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Savings Account vs. Checking Account

How is a savings account different from a checking account and how do I know what I need?

A savings account is designed to be an account that you make deposits into and watch your money grow. It will be interest-bearing, and will only allow limited transactions, as described in the information you receive from the bank when you open the account. With a savings account, you should be dealing with money that you don't need for everyday living, typically. Because a savings account is not intended for daily use, you wouldn't be writing checks on it or using a debit card like you can a typical checking account. Access is more limited and many banks charge you a fee on your transactions, in addition to limiting them.

By way of contrast, a checking account is a transaction account. It is designed for you to be able to write as many checks as you need to write in any given month. It is the type of account you would put enough money into to be able to write checks for your bills. You may also obtain an ATM card and/or a debit card on this type of account to provide even more options for using and accessing your funds.

Some types of customers are eligible for a type of account that combines the best features of checking and savings. What we're referring to is a Negotiable Order of Withdrawal or NOW account. Only individuals, governmental units, and some types of trust and agent accounts are eligible for this type of account. A NOW accounts often will have a lower interest rate than a traditional savings accounts, but you can write checks from it. In terms of other options, also check out a Money Market Account. Usually it will pay a higher rate of interest than a savings account or NOW account, but it has very strict limitations on the number of checks from that account each month. Before you decide what type of account you want, think about how you will use it.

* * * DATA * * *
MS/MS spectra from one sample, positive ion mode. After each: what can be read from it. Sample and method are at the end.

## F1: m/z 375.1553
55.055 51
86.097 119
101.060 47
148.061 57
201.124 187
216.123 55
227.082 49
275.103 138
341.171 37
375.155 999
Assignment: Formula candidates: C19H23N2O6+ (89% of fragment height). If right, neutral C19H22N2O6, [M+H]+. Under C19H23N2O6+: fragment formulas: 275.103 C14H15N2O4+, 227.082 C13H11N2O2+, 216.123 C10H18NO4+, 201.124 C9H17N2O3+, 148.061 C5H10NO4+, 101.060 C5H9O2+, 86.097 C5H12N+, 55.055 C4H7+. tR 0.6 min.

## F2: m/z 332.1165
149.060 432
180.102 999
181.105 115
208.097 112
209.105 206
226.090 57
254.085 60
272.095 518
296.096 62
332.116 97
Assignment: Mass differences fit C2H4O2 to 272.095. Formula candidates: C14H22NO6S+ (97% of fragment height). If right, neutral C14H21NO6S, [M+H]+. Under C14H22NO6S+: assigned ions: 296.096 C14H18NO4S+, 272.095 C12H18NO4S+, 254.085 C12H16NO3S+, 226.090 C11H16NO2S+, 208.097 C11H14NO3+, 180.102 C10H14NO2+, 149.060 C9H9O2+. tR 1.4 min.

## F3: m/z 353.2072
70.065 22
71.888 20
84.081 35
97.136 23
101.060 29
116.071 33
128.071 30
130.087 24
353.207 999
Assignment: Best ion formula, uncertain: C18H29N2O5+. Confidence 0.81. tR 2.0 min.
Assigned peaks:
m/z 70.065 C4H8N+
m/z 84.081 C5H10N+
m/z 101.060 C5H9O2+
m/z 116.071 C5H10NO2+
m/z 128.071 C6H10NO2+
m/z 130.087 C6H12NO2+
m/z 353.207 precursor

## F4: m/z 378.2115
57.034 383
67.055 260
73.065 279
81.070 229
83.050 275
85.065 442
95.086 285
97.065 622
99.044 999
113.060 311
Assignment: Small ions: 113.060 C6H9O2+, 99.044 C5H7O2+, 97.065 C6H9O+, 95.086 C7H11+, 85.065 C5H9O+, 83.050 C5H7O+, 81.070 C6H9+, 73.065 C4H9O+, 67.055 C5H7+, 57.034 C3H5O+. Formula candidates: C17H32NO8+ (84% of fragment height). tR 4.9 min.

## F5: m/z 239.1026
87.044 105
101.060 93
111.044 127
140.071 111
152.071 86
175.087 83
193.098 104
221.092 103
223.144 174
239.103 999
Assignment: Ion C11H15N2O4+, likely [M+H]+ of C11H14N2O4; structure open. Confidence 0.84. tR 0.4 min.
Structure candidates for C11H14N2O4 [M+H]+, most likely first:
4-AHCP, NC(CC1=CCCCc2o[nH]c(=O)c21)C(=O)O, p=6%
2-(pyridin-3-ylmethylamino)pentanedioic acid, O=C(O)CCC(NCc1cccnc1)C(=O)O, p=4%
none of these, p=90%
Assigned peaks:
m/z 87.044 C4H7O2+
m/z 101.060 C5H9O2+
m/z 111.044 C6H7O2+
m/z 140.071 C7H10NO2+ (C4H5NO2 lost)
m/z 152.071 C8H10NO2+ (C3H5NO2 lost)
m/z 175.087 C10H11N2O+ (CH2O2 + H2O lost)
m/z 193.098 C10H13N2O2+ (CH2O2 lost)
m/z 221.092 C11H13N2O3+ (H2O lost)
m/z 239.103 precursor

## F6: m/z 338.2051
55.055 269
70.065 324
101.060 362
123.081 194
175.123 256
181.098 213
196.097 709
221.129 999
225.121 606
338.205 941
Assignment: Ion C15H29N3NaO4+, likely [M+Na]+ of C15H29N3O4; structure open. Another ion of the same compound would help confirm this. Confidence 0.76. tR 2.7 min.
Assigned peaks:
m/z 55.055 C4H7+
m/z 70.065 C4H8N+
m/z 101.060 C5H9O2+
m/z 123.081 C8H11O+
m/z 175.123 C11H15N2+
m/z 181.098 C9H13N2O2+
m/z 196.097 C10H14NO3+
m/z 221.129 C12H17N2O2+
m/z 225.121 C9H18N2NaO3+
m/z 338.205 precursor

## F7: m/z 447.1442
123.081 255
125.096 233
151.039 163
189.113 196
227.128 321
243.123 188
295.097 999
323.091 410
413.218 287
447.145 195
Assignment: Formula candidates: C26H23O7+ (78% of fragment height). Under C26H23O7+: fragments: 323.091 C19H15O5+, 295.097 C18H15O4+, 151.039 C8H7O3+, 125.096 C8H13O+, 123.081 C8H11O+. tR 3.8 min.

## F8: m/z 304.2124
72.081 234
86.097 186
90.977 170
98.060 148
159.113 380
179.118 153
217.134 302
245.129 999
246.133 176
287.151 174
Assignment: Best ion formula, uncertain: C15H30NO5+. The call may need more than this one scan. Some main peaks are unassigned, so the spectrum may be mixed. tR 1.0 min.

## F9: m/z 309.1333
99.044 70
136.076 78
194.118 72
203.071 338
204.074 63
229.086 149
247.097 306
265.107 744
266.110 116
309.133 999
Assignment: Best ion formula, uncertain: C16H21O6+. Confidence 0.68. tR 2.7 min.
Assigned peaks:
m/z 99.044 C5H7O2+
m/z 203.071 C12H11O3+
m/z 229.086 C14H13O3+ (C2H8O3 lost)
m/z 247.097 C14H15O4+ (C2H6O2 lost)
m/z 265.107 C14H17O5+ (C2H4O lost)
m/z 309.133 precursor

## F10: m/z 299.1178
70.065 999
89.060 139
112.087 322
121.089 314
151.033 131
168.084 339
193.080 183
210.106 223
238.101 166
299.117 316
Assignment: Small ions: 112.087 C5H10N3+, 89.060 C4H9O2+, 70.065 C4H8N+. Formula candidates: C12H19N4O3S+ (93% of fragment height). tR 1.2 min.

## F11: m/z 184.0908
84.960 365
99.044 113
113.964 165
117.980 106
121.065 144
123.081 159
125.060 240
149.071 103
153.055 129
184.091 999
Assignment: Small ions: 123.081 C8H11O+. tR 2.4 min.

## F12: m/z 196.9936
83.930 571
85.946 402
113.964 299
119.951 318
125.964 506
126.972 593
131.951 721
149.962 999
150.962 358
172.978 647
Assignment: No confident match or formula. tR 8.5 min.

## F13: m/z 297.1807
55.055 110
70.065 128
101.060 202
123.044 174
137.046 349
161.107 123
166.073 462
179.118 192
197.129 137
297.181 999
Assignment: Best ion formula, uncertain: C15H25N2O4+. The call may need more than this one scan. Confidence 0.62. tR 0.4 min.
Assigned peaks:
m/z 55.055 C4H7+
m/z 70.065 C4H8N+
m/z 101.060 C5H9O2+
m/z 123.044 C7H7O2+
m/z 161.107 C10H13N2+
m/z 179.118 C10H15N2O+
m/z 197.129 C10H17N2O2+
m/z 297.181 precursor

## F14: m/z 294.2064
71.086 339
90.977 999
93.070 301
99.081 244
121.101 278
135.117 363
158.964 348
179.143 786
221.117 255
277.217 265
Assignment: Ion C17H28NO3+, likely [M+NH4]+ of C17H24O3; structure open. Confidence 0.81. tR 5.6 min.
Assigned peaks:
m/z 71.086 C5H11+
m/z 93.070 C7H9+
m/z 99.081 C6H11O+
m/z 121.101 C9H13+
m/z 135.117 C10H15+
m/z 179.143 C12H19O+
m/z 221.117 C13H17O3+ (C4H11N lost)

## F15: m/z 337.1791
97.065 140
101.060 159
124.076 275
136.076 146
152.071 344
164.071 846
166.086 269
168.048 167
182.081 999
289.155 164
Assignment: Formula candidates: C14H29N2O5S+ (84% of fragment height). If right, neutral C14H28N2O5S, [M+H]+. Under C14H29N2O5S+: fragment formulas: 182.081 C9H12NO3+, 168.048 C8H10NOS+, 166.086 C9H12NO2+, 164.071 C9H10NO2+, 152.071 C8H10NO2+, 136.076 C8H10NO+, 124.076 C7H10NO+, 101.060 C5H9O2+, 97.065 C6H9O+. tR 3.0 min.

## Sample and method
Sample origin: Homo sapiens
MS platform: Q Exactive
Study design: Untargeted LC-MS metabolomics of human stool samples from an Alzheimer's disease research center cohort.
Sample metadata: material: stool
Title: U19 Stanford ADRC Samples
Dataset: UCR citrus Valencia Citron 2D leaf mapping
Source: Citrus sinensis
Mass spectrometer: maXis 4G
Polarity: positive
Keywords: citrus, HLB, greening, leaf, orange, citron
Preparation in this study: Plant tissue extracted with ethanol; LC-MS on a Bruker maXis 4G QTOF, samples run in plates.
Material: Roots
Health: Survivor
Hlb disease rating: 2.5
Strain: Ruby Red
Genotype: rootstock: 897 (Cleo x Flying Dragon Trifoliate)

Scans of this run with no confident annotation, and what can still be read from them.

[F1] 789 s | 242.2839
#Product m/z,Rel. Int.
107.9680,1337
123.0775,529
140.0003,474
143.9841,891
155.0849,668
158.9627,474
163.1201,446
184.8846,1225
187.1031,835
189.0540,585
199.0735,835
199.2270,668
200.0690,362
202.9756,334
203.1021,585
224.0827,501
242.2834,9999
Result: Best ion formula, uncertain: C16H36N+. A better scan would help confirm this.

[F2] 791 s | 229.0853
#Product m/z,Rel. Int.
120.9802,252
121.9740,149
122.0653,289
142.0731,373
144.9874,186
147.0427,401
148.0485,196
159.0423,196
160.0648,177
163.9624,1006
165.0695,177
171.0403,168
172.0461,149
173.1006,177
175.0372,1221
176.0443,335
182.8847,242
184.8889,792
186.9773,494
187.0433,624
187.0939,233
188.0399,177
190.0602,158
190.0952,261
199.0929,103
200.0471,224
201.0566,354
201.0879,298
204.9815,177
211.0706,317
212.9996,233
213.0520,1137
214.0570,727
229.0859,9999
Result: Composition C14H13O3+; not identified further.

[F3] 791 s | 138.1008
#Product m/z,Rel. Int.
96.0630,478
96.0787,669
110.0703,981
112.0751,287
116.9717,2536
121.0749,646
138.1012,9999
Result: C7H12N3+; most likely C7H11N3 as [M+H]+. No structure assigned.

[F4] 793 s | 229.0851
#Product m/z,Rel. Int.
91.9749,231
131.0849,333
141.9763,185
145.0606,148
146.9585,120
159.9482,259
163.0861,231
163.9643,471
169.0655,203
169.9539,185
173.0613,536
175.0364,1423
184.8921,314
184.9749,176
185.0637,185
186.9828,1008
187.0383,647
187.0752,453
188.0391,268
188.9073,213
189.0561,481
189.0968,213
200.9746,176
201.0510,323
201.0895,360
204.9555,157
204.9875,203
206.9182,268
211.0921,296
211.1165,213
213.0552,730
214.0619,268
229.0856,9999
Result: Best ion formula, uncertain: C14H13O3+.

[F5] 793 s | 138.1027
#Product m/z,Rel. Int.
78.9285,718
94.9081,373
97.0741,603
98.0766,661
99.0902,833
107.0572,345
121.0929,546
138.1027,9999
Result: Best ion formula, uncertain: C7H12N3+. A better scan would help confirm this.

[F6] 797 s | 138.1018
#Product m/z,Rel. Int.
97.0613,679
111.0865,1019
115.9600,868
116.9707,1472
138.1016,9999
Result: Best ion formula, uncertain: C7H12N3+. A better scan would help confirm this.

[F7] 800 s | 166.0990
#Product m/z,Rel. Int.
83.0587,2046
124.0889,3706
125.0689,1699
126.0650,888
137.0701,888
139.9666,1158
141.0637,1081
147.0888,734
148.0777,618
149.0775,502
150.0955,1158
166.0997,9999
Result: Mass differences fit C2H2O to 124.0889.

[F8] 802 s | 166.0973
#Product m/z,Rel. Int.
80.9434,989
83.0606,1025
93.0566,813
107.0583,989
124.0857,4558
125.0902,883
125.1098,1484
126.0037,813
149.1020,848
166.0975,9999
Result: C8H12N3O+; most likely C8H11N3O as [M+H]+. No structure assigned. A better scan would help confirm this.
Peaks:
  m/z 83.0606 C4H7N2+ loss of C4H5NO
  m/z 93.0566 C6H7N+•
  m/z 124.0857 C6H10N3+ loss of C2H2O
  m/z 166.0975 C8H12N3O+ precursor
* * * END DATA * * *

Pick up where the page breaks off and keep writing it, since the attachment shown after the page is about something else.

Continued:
• Does it need to earn interest?

  • Does the interest rate have to be the highest possible you can get?

  • Do you need ready access and do you want to write checks, use a debit card and have automatic withdrawals for things like a car payment, life insurance or a gym membership fee?
How you will use your account and the amount of money you will keep in it will help you determine what meets your basic needs requirement. The frequency with which you need to use it and how you often (and by what methods) you need to access your money will also be determining factors in the fees you may pay to have that account. With the information your bank will give you, just by asking for it, you can determine which of their products will best meet your needs so you can maximize access to your money with minimal fees. What you'll want to ask for is the bank's Truth in Savings disclosure for each of its accounts. (It's also call the account disclosure.)

Published on 7/28/06